This work argues that there are fundamental and systemic power structures - monopoly access to information or finance, employer power, etc - at work in market economies, which affect their ability to compete in the same way that stae controlled economies hinder business.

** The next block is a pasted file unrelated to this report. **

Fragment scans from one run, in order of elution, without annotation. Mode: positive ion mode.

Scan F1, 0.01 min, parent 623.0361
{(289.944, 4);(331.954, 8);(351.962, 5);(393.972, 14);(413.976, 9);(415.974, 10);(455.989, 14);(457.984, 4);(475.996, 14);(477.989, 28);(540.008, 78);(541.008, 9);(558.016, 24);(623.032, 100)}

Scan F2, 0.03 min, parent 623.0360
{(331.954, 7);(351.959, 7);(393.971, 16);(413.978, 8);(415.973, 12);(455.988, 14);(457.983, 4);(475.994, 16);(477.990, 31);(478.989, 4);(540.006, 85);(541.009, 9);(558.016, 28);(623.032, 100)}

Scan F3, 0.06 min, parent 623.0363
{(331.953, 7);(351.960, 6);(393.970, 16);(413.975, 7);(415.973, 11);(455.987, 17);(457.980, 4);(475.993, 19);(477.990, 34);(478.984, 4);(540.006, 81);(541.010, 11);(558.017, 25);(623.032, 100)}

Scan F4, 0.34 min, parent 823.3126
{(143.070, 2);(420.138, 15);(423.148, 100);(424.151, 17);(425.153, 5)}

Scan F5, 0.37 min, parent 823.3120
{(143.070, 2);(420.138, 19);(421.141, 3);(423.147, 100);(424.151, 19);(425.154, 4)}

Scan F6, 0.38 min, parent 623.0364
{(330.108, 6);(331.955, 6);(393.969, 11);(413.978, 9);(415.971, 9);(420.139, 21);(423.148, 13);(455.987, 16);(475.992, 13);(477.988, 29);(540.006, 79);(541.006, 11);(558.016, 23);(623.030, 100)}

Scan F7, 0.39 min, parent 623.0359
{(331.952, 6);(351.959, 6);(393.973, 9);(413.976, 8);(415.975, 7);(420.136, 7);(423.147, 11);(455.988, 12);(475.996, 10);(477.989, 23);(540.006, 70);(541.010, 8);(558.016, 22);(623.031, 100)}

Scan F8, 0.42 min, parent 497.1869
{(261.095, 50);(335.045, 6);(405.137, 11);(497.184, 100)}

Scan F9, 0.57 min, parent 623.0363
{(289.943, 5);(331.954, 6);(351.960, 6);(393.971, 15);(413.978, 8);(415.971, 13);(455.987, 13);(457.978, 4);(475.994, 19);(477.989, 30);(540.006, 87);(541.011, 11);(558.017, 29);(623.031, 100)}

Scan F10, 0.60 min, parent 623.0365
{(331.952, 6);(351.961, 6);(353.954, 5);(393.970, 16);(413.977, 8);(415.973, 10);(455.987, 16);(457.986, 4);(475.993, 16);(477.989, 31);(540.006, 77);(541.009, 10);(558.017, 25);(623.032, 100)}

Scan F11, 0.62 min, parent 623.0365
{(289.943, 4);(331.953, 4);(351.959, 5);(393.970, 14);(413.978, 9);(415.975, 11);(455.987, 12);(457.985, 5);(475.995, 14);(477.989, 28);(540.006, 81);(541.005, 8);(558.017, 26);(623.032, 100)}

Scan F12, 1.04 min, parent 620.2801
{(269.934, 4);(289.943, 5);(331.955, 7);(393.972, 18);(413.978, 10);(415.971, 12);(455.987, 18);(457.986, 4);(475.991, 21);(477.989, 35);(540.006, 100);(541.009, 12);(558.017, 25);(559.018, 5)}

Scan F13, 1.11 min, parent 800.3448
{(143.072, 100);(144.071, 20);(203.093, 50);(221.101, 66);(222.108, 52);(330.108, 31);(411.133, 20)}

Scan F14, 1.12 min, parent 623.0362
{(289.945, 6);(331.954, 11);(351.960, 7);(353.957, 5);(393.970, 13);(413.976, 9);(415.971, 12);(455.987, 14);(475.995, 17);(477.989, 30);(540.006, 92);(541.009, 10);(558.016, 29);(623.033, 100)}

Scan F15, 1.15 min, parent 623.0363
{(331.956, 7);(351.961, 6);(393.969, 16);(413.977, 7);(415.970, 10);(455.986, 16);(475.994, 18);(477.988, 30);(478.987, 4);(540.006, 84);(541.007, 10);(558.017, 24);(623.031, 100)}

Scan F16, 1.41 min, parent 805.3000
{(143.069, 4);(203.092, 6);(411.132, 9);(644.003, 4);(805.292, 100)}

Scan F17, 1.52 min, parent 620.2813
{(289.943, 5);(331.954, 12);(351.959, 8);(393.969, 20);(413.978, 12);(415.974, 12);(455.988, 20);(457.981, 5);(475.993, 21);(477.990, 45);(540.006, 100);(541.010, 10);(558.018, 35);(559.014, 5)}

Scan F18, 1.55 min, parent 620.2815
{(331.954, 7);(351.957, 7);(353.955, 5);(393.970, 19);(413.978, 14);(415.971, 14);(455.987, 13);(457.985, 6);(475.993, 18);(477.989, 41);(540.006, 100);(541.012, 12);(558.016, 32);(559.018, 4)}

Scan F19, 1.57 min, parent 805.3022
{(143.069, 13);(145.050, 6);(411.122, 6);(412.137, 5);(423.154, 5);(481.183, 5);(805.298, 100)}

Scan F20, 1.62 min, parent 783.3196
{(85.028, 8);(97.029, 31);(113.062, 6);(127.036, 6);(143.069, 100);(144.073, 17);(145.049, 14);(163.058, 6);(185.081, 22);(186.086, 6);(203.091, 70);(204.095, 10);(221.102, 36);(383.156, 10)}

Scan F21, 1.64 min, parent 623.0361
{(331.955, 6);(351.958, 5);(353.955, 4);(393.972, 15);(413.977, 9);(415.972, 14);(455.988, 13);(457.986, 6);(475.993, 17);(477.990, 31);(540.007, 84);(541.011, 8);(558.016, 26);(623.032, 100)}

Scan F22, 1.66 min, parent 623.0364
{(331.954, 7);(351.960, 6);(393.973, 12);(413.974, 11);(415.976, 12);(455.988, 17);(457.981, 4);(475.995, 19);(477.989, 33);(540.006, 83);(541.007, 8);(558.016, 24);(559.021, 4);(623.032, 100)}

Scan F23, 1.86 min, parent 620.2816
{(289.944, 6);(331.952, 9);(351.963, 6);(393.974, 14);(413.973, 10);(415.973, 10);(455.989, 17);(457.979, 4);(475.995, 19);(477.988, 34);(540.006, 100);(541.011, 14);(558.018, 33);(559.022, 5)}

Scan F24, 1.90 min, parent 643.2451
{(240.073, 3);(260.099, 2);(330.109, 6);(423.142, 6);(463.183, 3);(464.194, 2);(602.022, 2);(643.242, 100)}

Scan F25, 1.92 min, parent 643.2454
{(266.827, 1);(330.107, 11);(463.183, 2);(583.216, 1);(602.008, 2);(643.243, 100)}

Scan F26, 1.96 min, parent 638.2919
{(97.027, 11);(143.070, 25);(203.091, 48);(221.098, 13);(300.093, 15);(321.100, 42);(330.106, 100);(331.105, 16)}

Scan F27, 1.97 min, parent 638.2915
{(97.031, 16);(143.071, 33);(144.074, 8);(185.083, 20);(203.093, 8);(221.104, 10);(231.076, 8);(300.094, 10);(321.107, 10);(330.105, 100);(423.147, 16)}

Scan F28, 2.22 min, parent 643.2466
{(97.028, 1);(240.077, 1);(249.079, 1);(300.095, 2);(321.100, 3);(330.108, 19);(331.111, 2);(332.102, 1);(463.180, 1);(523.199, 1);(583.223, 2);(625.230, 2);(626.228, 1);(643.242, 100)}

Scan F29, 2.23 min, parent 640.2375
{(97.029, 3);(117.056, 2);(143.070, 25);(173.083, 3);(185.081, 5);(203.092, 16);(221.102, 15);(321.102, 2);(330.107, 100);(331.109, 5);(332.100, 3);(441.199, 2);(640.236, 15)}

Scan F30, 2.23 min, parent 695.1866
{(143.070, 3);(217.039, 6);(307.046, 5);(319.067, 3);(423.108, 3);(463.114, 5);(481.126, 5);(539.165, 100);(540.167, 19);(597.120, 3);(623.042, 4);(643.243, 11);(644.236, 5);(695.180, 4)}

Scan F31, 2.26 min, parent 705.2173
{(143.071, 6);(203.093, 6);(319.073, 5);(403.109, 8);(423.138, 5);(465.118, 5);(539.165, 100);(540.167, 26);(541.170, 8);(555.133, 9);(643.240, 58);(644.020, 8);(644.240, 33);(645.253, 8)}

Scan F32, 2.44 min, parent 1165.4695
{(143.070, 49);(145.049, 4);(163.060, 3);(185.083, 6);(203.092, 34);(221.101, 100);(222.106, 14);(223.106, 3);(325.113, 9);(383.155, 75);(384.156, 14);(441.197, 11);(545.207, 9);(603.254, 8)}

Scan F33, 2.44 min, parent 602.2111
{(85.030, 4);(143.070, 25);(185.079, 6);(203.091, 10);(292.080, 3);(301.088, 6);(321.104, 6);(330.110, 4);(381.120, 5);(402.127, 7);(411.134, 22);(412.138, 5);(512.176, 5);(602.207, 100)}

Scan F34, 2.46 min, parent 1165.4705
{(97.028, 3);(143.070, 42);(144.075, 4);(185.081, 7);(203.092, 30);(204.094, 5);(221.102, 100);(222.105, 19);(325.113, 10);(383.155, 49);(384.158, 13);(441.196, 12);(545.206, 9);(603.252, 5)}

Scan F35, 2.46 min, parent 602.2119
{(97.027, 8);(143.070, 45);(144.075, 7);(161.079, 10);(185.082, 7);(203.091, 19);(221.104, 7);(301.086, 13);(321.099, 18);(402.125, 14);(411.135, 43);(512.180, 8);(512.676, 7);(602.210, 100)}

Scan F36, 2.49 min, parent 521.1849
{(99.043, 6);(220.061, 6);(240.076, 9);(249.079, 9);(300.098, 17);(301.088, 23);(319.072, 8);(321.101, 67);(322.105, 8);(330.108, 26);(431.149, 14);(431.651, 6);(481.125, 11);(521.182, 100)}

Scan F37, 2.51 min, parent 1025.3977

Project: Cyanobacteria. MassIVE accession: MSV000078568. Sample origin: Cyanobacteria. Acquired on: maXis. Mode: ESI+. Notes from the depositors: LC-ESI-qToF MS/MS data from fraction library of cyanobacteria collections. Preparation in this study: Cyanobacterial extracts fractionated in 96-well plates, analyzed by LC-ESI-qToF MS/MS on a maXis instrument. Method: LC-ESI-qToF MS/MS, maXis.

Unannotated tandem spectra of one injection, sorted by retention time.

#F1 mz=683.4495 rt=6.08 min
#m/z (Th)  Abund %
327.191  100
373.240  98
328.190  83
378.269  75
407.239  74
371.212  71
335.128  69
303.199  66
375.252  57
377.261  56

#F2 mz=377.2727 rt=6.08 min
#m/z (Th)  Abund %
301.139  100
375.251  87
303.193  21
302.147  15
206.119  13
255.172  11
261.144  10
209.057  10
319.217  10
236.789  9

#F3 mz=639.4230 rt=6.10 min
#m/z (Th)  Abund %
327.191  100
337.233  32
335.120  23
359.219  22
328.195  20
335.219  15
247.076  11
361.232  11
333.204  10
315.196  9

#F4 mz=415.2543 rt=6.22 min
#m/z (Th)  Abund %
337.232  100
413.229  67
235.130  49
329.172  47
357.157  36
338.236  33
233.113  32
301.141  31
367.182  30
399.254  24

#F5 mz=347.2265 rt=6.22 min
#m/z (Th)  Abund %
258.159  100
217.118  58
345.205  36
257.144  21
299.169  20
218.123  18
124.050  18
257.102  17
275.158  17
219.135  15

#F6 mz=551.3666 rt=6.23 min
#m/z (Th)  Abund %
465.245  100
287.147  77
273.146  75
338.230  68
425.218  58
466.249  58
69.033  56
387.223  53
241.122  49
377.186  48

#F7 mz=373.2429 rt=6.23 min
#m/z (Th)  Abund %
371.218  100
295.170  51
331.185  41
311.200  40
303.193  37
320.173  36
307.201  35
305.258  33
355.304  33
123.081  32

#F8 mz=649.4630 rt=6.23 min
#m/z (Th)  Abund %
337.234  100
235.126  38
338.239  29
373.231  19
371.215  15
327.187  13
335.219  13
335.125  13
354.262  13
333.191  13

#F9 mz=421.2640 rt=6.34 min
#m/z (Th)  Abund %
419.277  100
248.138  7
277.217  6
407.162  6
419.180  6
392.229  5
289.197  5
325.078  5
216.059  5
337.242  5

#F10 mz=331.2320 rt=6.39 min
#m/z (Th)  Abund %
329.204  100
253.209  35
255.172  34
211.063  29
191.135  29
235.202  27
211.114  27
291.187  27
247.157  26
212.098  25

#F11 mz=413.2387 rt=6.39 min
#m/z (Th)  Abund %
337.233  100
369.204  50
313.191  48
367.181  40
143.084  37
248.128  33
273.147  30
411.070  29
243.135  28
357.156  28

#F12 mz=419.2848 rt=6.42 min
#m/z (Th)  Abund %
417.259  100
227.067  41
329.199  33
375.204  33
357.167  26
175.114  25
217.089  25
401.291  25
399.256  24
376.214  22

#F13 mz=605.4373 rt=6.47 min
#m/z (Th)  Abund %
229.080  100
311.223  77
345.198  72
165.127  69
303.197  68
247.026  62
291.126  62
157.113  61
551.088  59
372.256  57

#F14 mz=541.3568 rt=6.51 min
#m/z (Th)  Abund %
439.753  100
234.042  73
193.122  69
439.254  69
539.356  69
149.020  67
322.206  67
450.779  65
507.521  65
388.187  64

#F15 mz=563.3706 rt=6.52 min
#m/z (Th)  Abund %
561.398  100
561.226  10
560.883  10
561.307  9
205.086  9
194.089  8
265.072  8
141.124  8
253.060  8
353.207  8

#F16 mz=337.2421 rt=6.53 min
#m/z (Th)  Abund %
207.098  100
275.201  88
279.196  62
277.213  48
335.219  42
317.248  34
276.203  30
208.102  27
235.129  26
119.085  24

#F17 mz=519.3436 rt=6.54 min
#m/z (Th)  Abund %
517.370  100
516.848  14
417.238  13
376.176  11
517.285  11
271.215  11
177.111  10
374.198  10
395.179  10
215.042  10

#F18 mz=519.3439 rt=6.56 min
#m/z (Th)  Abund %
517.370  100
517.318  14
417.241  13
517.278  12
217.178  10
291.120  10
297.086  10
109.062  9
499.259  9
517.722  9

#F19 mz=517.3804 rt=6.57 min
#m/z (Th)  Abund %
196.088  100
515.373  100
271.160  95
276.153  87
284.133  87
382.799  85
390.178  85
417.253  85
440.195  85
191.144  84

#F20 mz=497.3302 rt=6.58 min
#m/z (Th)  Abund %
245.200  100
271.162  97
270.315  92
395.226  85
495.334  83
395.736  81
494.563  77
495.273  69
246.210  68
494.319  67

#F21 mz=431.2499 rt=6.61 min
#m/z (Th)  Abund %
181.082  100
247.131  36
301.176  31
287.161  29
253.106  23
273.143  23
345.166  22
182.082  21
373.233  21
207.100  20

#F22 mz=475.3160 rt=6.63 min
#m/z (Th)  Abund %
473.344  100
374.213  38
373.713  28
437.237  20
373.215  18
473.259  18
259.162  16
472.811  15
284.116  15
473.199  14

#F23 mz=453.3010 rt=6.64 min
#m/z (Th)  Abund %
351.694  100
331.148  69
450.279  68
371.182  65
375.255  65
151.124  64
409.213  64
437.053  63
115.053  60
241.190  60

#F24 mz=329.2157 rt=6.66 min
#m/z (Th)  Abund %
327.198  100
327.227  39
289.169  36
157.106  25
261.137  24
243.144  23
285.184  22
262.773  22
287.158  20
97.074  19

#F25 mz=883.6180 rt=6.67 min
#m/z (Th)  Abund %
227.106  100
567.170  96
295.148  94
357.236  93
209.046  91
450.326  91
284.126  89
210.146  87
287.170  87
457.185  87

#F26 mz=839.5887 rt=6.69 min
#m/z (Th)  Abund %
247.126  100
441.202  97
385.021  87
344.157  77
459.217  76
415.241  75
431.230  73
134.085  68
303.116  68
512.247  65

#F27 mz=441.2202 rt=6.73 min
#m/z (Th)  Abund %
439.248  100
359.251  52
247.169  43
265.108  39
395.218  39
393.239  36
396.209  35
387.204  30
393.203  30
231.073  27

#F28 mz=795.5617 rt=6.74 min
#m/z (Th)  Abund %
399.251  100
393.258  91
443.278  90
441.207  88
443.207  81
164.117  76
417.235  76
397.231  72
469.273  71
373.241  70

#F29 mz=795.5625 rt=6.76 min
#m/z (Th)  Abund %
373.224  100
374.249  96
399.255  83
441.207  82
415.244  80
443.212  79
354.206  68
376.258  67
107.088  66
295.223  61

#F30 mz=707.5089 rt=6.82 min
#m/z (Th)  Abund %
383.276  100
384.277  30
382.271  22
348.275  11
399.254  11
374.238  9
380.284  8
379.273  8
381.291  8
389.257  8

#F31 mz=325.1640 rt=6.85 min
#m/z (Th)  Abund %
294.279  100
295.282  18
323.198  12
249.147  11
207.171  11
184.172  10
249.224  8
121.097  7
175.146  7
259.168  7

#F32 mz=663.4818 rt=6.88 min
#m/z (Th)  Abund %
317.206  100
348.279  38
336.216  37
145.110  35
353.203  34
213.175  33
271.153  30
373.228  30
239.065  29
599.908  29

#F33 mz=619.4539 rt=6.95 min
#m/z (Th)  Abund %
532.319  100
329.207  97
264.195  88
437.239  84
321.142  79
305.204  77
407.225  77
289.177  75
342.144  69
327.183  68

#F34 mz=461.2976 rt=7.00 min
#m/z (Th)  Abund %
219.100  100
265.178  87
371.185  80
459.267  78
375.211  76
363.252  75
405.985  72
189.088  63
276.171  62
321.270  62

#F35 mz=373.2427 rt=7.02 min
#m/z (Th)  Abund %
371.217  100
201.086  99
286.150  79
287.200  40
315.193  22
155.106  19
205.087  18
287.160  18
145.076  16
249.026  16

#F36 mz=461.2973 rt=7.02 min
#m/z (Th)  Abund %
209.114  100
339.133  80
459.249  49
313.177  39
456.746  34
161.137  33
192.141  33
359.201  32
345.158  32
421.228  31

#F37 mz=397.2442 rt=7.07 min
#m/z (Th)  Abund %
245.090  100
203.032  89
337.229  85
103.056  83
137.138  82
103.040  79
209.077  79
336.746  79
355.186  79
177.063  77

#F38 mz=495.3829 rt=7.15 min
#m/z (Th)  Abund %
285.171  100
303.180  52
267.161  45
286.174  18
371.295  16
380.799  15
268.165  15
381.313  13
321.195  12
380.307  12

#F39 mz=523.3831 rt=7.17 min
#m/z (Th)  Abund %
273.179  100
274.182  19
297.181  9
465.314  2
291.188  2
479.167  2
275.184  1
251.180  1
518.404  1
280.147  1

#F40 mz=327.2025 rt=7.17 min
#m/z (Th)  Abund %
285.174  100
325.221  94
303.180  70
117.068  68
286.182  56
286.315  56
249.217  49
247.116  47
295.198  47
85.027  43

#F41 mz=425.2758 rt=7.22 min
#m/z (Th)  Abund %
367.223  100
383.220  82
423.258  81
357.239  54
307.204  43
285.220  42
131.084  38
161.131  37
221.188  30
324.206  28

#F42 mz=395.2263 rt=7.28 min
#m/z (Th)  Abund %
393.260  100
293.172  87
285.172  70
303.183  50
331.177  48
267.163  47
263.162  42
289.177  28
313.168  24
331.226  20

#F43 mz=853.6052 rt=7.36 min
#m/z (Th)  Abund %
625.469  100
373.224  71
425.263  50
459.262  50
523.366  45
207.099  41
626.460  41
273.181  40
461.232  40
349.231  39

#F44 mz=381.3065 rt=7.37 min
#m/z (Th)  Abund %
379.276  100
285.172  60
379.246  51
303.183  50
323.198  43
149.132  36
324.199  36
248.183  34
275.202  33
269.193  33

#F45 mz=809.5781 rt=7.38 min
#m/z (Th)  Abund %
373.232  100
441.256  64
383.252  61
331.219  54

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By ignoring questions about power relations in markets, mainstream, neo-classically oriented economists conclude that there are no significant power structures operating in market systems. This book argues, to the contrary, that there are fundamental and systemic power structures -- monopoly, access to information or finance, employer power, etc. -- at work in market economies, which function to allocate the most important productive resources and capital investments, just as in state-controlled command economies. As an example, they show how the biggest firms at the hubs of financial "networks" wield a kind of "planning power" upon large numbers of relatively autonomous firms, not only upon those that belong to the networks but also on the many firms outside them that are also affected.